- Press Release Distribution

Study gives first view of centromere variation and evolution

Critical for accurate transmission of chromosomes during cell division, centromeres differ vastly in size, structure and epigenetic makeup.

( A genomic study of human and selected nonhuman primate centromeres has revealed their unimaginable diversity and speed of evolutionary change.

In cell genetics, a centromere is the spot where two sister chromatids attach. A chromatid is one-half of a duplicated chromosome. United pairs of chromosomes have identifiable shapes because centromeres are not in a uniform position. As a cell prepares to divide, the machinery to separate and segregate chromosomes goes into action at each centromere location.

Unless the genetic material is distributed correctly between the two resulting cells, problems can arise. These include cancer, congenital disorders such as Down syndrome, and the inability of a fertilized cell to grow into a baby.

Although centromeres are vital to proper cell replication, the complexity of their genomic organization had been almost impossible to study. The lack of centromere sequences hindered exploration of how these regions help maintain genetic integrity.

Today, advances in long-read genome sequencing technologies, refined computerized genome assembly algorithms, and improved genome databases are enabling scientists to realize how greatly centromeres differ in size and structure. This opens new avenues toward figuring out what these differences might mean.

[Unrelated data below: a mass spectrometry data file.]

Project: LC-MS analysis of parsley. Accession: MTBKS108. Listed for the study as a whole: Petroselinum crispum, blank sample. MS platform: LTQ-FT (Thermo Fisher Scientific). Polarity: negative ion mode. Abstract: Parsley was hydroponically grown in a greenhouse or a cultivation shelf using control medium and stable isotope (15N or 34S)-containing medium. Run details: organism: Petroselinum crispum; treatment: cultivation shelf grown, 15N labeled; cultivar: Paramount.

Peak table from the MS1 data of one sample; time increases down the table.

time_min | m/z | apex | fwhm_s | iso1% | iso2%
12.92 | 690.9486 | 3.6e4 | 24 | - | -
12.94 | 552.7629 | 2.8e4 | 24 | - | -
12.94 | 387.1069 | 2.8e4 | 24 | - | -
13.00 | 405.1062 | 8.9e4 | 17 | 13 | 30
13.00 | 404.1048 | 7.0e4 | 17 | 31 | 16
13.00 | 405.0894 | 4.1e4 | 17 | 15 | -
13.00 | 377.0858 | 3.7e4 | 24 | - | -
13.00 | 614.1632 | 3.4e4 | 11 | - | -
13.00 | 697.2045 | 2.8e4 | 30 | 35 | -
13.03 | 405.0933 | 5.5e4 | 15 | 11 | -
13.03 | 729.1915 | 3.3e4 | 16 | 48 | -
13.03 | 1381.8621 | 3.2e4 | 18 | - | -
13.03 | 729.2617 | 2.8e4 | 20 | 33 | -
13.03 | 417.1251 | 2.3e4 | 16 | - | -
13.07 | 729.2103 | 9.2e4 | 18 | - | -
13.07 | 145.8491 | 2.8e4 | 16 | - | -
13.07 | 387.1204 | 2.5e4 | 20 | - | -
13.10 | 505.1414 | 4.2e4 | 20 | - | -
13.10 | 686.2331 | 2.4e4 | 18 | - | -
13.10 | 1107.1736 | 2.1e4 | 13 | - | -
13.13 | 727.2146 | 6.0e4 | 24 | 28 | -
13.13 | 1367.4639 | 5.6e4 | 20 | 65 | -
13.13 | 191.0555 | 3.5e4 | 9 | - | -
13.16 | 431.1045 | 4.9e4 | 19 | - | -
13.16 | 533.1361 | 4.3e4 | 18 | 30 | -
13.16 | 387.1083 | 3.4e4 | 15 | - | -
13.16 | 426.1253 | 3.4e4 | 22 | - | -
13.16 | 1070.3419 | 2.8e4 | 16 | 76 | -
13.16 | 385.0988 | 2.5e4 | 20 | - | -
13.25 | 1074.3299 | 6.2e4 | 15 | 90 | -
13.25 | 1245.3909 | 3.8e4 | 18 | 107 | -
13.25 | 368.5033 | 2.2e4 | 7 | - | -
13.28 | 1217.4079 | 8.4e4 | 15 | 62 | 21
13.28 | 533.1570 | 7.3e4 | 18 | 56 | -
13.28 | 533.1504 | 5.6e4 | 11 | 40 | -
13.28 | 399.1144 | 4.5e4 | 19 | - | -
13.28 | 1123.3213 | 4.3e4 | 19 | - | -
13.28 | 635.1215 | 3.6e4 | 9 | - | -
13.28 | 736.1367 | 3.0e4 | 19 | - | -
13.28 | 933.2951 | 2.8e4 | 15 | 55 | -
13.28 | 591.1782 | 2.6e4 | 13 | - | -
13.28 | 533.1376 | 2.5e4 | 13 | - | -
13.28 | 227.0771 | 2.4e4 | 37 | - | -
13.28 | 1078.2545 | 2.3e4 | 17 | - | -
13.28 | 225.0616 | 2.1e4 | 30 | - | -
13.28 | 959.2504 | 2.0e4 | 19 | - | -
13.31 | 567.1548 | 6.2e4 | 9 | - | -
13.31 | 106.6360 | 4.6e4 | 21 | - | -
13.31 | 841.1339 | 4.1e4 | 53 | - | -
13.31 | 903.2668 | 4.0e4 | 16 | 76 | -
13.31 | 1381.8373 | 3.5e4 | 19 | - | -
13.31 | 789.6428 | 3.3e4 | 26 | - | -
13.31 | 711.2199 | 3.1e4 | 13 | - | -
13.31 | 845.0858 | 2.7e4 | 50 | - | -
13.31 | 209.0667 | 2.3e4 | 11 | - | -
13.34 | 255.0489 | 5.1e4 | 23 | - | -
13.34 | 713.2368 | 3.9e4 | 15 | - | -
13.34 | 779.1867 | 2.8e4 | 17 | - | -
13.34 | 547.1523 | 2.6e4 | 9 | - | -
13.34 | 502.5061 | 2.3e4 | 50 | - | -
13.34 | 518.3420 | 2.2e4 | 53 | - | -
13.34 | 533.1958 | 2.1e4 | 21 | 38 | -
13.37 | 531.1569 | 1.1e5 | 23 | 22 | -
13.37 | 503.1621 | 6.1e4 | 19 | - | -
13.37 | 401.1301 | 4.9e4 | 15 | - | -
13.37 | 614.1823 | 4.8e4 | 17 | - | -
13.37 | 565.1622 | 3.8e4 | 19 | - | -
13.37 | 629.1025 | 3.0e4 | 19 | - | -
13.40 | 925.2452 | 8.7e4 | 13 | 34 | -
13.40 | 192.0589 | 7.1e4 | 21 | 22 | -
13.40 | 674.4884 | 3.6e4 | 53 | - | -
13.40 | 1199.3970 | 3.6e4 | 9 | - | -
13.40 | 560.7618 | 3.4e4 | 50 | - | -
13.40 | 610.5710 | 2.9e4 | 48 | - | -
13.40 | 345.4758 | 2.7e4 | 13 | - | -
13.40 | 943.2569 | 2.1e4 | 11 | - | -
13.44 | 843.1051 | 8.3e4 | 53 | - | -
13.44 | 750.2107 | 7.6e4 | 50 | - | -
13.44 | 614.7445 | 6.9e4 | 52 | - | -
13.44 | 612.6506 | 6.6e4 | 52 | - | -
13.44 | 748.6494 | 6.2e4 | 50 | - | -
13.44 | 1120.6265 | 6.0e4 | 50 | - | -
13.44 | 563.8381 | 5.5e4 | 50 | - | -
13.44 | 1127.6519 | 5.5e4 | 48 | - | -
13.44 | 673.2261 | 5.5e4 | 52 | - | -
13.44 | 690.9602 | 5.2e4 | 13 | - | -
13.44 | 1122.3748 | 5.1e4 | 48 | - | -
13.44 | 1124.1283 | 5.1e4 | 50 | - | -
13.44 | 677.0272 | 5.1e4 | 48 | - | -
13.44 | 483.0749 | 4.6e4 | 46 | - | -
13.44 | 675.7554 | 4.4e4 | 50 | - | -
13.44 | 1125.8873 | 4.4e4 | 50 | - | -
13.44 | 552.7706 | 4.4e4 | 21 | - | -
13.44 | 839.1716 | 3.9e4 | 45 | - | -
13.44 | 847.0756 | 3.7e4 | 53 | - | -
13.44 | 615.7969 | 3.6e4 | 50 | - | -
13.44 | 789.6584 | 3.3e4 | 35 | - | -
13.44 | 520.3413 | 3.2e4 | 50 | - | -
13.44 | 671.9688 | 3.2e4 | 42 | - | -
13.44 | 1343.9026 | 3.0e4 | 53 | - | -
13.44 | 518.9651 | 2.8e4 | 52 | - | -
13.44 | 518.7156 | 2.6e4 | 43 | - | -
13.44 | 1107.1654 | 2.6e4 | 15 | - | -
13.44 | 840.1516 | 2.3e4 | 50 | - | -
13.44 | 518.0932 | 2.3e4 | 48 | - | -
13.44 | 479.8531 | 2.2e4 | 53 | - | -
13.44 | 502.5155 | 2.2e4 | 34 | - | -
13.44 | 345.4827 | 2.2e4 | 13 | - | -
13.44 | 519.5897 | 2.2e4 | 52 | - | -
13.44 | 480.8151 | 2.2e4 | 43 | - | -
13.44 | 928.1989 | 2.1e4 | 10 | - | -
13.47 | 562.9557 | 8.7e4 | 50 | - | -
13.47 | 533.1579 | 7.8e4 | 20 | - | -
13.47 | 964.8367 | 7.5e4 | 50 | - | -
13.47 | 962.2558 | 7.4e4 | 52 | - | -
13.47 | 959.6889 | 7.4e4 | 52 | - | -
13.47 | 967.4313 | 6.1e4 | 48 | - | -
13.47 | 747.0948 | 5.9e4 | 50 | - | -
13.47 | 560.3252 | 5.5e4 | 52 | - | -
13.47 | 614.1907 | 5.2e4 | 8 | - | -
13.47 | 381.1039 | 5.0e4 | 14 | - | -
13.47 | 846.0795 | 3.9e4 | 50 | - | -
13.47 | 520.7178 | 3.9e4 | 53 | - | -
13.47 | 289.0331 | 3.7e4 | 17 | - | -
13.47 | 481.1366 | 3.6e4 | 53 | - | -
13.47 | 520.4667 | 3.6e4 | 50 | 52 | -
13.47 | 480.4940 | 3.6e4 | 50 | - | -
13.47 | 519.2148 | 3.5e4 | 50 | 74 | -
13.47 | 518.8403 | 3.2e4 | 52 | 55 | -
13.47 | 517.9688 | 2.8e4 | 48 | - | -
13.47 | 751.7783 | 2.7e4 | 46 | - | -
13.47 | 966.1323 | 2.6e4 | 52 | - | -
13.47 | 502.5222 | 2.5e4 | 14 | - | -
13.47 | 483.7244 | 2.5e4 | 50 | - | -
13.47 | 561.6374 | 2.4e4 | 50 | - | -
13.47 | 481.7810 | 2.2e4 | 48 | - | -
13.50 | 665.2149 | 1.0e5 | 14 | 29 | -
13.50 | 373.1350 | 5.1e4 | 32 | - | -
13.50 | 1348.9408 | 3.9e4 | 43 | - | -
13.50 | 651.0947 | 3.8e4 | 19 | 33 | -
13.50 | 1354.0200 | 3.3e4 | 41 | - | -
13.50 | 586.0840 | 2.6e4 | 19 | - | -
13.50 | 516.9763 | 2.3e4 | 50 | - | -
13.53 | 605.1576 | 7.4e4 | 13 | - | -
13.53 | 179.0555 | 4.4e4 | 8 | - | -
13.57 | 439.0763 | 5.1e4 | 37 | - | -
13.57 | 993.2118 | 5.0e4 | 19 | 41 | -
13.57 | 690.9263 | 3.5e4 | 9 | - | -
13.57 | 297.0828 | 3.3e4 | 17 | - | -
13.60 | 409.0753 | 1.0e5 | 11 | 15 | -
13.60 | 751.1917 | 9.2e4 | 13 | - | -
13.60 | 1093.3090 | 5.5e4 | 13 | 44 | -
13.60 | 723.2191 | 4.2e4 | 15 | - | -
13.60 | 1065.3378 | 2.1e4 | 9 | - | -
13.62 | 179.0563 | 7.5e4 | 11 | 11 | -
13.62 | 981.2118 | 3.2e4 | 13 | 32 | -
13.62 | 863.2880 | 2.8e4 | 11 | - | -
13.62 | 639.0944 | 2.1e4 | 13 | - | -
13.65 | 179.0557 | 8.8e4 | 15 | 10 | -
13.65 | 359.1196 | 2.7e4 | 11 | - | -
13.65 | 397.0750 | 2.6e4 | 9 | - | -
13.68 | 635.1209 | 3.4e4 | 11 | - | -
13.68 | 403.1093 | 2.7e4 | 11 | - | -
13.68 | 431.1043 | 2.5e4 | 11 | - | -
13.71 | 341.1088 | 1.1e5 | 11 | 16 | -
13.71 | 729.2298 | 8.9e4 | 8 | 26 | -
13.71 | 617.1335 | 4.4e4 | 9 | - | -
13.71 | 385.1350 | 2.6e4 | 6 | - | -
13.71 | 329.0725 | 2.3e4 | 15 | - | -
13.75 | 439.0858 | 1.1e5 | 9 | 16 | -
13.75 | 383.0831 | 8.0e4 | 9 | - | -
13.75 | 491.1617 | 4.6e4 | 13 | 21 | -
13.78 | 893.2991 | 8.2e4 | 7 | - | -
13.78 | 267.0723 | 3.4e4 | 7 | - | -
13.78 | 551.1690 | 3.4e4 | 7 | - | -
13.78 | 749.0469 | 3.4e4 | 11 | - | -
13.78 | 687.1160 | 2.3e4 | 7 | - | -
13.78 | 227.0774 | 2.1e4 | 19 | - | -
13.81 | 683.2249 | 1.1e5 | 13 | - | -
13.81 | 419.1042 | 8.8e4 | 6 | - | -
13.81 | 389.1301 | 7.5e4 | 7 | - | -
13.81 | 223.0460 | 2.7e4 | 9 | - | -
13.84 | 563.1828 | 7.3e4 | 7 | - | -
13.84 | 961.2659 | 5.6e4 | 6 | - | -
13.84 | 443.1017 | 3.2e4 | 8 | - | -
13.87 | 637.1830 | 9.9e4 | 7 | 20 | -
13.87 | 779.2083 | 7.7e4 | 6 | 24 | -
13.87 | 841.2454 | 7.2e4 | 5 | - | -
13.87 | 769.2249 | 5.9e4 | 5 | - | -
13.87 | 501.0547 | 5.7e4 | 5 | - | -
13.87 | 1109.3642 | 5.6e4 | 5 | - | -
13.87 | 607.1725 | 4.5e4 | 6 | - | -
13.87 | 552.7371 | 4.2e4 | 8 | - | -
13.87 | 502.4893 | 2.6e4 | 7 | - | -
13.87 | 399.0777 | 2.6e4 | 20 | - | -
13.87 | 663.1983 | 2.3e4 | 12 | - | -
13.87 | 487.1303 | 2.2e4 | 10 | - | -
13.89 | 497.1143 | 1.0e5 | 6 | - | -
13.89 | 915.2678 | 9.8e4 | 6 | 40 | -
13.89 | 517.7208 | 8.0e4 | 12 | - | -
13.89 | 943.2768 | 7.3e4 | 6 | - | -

A first look at the factors behind the vast variations in centromeres is reported today, April 3, in Nature. The findings suggest that centromeres are likely highly individualized among people. A set of centromeres might even be a personal signature, just as we each have characteristic voice patterns, iris colorations and fingerprints that distinguish us from one another.

It’s not yet known if certain centromere variations might make people susceptible to particular diseases.

Only the human X chromosome appears to be mostly immutable, with very similar sequences and structure across a diversity of humans.

The lead author of the Nature report is Glennis Logsdon, a recent postdoctoral scholar in Evan Eichler’s genomic science lab at the University of Washington School of Medicine in Seattle. Logsdon is now a faculty member at the Perelman School of Medicine at the University of Pennsylvania. Eichler, who is also a Howard Hughes Medical Institute Investigator and a member of the Brotman Baty Institute for Precision Medicine, is the senior and corresponding author.

“This recent research is a direct application of both the Human Pangenome Reference Consortium and the Telomere-to-Telomere (T2T) sequencing efforts to provide new biological insights into complex regions of the human genome critical for chromosome segregation,” noted Eichler. He is known for his work on genome evolution and its potential to create new functions and also for studies of genetic instability associated with disease.

To capture information on how human centromeres might have evolved, the team compared human genetic sequences of two completely sequenced human centromeres with those of some nonhuman primates. These were the chimpanzee and the orangutan, which are great apes and closely related species to humans, and the macaque, an Old World monkey and a more distant relative.

The scientists discovered that centromeres have been evolving much faster than other unique portions of the human genome. They are among the most mutation-prone regions of the human genome. The researchers also found that the unique sequences and structure of centromeres were the culmination of different evolutionary forces moving at different rates.